BY SHAWN DORMAN
Advancing diversity, equity, inclusion and accessibility (DEIA) is one of the Biden administration’s top priorities, spelled out in part in two executive orders issued in 2021. The foreign affairs agencies, and in particular the State Department, have long been criticized for not being “representative of the American people,” a mandate from the Foreign Service Act of 1980.
For many decades, the topic of diversity has been explored and covered by The Foreign Service Journal. (See our Diversity Special Collection for links.) Yet, when DEIA took center stage two years ago, we have especially endeavored to spotlight these efforts—including several full focus sections (September and October 2020; July 2021), plus articles and Speaking Out essays in other recent editions. We estimated that by June 2022, there might be some real progress to report, which is this issue’s theme.
But wait, what about Russia’s war on Ukraine, the rogue actions of China, the ongoing global pandemic and supply chain issues, and other urgent foreign policy challenges? In the face of all that’s going on in the world, how can we focus on DEIA in the Foreign Service?
Chief Diversity and Inclusion Officer Gina Abercrombie-Winstanley was asked just that in a discussion with AFSA President Eric Rubin during an April 5 Inside Diplomacy event hosted by AFSA. The CDIO’s response was characteristically no-nonsense: “We can walk and chew gum.” Ambassador Rubin repeated those words, adding, “If not now, when?”
That discussion is the basis for our lead story, “The Office of Diversity and Inclusion Turns One: An Interview with Ambassador Gina Abercrombie-Winstanley,” where the CDIO lays out a vision for advancing DEIA based on three tenets: intentionality, transparency and accountability.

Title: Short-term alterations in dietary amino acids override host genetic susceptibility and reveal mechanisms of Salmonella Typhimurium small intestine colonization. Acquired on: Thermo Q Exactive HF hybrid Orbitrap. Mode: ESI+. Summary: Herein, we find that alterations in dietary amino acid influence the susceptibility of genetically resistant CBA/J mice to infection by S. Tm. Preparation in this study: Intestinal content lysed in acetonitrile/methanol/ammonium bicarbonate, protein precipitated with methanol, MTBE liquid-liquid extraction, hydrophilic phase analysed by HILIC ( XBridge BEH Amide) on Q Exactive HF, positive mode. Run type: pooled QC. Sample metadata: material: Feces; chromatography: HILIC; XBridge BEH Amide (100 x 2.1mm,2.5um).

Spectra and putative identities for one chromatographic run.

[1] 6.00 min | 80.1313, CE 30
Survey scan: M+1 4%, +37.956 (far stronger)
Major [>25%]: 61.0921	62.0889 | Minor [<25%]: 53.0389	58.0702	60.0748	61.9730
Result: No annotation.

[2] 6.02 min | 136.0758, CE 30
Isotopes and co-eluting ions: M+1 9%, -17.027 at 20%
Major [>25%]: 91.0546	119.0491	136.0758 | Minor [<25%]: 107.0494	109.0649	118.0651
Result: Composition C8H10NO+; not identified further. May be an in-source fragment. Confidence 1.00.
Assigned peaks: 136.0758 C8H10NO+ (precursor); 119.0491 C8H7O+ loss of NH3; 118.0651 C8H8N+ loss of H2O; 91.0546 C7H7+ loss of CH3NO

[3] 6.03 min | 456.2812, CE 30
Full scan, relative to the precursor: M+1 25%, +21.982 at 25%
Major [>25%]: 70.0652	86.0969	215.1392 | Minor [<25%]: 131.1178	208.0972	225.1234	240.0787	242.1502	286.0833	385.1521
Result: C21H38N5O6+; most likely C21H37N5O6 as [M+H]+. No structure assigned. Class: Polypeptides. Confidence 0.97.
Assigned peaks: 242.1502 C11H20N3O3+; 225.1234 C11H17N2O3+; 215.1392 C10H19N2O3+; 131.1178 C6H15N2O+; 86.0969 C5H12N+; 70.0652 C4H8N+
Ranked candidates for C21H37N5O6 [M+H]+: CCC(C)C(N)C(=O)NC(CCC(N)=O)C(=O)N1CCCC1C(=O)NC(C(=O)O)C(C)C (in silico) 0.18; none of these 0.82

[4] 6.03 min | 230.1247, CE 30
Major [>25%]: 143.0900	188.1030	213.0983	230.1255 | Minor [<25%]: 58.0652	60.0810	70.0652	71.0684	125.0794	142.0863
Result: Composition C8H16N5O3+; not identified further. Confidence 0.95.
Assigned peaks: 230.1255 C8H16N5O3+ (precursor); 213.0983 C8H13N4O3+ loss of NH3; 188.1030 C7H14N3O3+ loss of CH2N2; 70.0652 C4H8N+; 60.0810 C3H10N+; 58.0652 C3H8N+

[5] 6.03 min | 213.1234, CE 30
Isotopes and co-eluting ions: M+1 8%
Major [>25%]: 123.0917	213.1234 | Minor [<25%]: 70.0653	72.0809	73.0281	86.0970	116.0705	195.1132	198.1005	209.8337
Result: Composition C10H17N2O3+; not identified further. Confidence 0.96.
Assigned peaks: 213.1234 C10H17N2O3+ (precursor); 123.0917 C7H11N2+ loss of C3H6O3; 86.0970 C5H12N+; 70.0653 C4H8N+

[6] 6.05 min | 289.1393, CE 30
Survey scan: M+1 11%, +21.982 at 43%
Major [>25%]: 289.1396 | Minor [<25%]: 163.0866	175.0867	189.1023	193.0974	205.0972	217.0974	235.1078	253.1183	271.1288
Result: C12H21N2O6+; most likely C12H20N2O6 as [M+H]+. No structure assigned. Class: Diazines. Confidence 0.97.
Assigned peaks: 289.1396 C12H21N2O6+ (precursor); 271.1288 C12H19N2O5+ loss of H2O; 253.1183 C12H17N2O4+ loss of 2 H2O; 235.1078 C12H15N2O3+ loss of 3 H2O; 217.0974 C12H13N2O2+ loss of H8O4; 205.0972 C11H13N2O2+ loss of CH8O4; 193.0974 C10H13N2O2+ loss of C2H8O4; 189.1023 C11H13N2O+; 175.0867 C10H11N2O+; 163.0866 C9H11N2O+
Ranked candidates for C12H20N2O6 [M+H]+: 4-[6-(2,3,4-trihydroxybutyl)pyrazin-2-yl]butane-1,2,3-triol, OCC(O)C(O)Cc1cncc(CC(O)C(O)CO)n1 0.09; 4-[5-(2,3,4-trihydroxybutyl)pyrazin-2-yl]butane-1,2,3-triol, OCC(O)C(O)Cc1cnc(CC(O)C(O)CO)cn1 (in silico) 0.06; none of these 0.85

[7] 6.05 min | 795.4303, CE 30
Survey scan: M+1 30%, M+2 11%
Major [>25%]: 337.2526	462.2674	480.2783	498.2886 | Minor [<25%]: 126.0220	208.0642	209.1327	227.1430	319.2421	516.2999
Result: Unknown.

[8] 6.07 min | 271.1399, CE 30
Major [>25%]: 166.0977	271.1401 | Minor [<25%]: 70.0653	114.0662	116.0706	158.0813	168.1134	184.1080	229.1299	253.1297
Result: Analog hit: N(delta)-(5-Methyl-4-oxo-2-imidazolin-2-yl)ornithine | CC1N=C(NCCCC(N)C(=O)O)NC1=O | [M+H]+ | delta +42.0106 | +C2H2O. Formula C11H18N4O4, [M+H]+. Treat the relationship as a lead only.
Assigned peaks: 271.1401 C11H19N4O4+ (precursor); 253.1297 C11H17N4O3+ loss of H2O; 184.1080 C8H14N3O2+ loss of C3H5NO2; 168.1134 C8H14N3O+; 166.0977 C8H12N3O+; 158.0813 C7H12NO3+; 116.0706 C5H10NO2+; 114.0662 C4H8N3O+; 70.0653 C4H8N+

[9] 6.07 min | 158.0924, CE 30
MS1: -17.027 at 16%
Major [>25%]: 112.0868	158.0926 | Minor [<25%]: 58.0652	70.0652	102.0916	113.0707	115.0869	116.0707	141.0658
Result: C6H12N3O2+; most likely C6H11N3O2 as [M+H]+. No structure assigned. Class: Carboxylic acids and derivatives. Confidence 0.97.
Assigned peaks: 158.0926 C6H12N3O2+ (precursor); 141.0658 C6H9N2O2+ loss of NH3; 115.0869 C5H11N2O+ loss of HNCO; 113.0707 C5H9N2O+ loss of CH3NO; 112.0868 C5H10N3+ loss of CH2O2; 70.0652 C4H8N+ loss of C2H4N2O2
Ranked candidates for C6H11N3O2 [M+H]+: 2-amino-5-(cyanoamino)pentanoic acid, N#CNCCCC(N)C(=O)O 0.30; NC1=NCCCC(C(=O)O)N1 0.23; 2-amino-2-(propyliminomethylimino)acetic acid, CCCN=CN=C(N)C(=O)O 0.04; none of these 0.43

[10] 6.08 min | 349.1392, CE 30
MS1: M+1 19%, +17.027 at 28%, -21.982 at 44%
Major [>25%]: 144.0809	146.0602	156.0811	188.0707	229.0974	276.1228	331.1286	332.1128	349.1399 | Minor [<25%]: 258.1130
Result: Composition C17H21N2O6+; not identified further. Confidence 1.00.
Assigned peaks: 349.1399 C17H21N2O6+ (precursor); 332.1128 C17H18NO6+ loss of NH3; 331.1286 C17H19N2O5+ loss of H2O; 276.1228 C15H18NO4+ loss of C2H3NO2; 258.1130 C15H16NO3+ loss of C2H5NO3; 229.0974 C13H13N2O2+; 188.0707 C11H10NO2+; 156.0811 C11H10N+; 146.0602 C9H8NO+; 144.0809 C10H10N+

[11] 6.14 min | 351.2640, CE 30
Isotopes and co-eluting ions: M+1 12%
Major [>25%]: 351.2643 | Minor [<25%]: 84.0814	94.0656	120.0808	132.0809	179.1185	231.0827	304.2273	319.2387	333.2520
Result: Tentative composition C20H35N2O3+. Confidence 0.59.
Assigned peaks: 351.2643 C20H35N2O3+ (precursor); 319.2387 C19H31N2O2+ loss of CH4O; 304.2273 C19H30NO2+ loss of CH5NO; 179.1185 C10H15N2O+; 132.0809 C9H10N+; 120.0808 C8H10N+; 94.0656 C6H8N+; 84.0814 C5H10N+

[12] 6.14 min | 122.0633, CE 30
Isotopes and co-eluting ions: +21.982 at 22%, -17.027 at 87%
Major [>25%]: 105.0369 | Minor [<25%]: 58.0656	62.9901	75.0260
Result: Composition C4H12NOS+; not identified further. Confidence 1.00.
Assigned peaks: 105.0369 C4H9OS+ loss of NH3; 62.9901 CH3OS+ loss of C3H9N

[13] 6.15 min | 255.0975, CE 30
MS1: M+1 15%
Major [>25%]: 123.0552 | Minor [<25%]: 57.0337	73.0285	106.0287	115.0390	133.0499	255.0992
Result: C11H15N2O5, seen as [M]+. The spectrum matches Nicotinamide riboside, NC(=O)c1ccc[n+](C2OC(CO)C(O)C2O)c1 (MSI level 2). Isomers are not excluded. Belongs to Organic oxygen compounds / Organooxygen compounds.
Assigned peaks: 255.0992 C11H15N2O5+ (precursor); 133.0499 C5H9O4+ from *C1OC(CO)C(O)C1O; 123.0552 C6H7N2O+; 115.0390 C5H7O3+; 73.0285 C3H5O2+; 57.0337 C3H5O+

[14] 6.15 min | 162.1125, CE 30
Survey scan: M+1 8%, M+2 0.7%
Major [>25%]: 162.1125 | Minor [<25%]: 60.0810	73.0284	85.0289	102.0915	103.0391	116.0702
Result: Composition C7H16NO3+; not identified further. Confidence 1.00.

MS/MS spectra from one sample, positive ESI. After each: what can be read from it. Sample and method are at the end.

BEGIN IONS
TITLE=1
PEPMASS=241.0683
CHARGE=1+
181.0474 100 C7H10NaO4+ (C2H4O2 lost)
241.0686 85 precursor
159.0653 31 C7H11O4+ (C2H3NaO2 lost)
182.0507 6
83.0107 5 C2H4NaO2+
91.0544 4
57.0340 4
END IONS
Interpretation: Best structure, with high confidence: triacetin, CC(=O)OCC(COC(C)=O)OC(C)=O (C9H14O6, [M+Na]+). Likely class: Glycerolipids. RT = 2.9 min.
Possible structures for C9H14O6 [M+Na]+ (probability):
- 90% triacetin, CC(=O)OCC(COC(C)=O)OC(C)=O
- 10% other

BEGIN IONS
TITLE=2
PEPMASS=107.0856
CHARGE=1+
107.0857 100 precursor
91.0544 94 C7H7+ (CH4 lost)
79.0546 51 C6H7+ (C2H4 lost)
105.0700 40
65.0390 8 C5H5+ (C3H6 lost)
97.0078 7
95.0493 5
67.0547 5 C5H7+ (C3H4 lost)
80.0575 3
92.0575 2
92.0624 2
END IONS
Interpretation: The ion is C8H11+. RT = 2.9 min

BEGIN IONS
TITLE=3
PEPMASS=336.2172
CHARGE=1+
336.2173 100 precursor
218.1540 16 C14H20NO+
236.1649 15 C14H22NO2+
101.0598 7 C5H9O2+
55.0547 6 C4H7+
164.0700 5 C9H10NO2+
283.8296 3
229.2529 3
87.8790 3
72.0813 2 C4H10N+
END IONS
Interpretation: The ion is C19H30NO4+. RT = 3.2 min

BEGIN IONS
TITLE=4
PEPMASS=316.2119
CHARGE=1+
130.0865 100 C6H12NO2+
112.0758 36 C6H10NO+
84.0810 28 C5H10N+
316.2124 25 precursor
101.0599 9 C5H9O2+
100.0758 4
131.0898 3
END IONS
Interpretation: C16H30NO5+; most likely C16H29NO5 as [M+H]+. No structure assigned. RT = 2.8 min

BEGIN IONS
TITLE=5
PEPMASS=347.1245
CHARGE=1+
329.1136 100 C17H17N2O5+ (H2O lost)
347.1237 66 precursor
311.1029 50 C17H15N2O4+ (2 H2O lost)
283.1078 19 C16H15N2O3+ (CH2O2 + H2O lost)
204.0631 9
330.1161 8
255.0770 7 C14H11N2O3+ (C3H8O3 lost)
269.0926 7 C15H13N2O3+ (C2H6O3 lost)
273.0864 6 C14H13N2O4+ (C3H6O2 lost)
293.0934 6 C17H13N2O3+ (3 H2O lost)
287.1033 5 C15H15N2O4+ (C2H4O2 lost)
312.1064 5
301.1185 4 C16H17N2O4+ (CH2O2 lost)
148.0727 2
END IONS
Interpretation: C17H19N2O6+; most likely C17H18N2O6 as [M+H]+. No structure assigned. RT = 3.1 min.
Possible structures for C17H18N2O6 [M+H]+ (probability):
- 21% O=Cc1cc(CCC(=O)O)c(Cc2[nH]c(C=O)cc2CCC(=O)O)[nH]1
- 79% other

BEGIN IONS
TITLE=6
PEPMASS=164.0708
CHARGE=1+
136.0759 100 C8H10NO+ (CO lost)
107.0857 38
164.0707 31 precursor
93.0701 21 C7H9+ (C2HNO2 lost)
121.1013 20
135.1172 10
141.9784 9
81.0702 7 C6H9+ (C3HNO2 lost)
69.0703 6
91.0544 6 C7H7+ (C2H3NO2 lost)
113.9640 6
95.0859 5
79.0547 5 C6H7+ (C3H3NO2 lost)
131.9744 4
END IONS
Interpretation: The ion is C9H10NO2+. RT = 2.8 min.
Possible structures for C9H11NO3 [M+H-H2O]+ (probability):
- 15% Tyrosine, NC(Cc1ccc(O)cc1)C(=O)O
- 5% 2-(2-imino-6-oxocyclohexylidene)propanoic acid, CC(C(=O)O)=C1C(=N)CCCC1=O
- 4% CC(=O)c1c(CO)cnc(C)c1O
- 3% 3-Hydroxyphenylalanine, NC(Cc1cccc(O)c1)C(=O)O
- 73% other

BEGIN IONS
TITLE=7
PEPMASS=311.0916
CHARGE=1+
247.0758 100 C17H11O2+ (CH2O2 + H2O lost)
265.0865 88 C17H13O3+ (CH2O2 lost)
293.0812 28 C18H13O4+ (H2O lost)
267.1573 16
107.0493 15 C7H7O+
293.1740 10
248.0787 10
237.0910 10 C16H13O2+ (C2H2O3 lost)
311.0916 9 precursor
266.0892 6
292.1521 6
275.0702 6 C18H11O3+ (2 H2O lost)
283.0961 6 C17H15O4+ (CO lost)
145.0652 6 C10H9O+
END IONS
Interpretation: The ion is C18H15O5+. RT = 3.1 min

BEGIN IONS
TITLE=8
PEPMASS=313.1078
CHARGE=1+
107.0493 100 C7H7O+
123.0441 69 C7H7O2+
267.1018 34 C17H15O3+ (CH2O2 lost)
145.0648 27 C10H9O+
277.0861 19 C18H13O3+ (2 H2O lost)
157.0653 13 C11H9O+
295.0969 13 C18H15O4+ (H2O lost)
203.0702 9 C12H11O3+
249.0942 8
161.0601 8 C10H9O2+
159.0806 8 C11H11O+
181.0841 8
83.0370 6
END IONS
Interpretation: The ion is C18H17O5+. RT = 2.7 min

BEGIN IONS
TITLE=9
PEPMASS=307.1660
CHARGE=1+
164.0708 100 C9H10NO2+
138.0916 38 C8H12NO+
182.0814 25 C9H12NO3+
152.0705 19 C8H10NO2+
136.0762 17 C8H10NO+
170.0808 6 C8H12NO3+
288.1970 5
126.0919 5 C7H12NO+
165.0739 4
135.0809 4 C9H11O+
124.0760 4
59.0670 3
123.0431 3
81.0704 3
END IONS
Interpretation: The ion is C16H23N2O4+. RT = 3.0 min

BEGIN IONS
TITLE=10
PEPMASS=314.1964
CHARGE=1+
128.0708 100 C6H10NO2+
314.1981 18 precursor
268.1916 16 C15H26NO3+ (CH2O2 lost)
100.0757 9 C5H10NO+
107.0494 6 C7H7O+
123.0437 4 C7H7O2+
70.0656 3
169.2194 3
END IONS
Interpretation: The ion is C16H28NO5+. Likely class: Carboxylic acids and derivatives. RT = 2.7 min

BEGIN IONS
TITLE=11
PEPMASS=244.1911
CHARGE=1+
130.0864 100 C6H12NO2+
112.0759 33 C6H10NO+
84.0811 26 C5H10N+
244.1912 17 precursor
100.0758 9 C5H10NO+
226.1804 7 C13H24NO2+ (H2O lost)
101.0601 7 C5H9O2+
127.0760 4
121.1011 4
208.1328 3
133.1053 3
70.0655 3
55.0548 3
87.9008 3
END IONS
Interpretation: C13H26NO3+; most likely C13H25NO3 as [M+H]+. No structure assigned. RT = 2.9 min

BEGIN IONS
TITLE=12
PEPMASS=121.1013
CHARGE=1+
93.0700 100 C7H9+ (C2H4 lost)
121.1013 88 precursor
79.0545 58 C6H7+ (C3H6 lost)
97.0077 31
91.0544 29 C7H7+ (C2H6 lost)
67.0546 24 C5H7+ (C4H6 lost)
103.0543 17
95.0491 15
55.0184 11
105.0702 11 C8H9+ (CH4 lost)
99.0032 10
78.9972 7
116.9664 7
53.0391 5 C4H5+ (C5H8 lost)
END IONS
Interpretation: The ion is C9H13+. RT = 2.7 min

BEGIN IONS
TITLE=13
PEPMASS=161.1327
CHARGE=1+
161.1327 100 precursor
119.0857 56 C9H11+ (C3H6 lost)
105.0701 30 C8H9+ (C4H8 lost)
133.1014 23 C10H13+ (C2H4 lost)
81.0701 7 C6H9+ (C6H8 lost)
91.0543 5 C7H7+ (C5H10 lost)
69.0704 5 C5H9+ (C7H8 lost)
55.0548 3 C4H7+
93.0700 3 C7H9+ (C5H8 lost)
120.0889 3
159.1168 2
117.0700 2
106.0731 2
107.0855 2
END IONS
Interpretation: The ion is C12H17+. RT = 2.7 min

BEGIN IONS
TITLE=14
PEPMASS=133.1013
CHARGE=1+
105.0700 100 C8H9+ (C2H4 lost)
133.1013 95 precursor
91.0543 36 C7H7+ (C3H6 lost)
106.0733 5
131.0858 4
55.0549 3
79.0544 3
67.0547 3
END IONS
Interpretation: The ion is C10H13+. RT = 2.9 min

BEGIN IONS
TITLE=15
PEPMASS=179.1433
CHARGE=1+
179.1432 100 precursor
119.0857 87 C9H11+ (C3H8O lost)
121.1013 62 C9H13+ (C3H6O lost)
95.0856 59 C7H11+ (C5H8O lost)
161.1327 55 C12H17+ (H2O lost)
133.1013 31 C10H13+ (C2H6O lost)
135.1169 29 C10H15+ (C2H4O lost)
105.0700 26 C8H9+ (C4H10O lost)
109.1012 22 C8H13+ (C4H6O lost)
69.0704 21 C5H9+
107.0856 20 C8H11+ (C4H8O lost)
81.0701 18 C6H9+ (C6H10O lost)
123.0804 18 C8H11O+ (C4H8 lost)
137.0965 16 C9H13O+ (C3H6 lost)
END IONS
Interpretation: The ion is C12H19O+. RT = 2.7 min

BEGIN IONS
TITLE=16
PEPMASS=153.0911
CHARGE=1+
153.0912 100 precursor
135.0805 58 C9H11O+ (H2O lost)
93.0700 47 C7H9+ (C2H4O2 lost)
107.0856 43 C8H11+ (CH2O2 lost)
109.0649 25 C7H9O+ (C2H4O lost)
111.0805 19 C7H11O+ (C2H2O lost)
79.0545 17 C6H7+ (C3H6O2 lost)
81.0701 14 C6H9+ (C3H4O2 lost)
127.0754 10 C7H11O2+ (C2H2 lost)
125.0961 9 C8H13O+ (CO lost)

USAID, too, has a new Office of Diversity, Equity, Inclusion and Accessibility headed by a newly appointed chief diversity officer, Neneh Diallo. The agency’s Payne Fellowship program turns 10 this year. The program was created in 2012 to attract emerging leaders from historically underrepresented groups to international development careers in the USAID Foreign Service.
In “The Payne Fellowship Network: Advancing DEIA at USAID,” we hear from FSO Mariela Medina Castellanos about a new employee group bringing together Payne Fellows to tackle obstacles to success in the Foreign Service.
In “The FAS Diversity Fellowship Answers: ‘Why Not?,’” Foreign Agricultural Service FSO Valerie Brown explains the new FAS initiative to expand diversity. And then we hear from FSO (ret.) Roy Glover on how he surmounted accessibility challenges in “A Foreign Service Career—Blindness Didn’t Stop Me.”
In “Supporting State’s LGBTQI+ Workforce,” FSO Thomas Coleman tells how the Secretary’s Office of Diversity and Inclusion is looking out for the interests of LGBTQI+ employees.
Clearly, progress is being made—even while we deal with the foreign policy crises of the hour.
And speaking of which, we are fortunate to hear from Ambassador Jim Pettit on a too-timely theme: “Moldova—Putin’s Next Target?” We hope he’s wrong, but we need to pay attention to the potentially vulnerable areas and frozen conflicts that could heat up again.
In the Speaking Out, “iMatch: Ready for Takeoff?,” Office Management Specialist Ubah Khasimuddin introduces us to a pilot bidding tool called iMatch that may or may not be ready for prime time.
In the FS Heritage, we get a crash course on “Why the Office of War Information Still Matters” 80 years after its creation. Public diplomacy historian Nicholas Cull traces the history and significance, and then FSO Williams (Bill) Martin and Daria Gasparini share the related story of “OWI and the ‘Battle of Sweden.”
We have a hefty and valuable Education Supplement for you this month, starting with a look at “Getting a Degree Overseas: An Option Worth Considering?” from Rebecca Grappo, M.Ed.
For that inevitable move back to the States, Charlotte Larsen offers tips for families on “Transitioning FS Kids to U.S. Public Schools: What You Need to Know.” And John Naland, who needs no introduction, brings us advice on “How to Qualify for In-State College Tuition,” a quickly changing and improving landscape for FS families.
Keep the articles and letters coming. Write to us at firstname.lastname@example.org.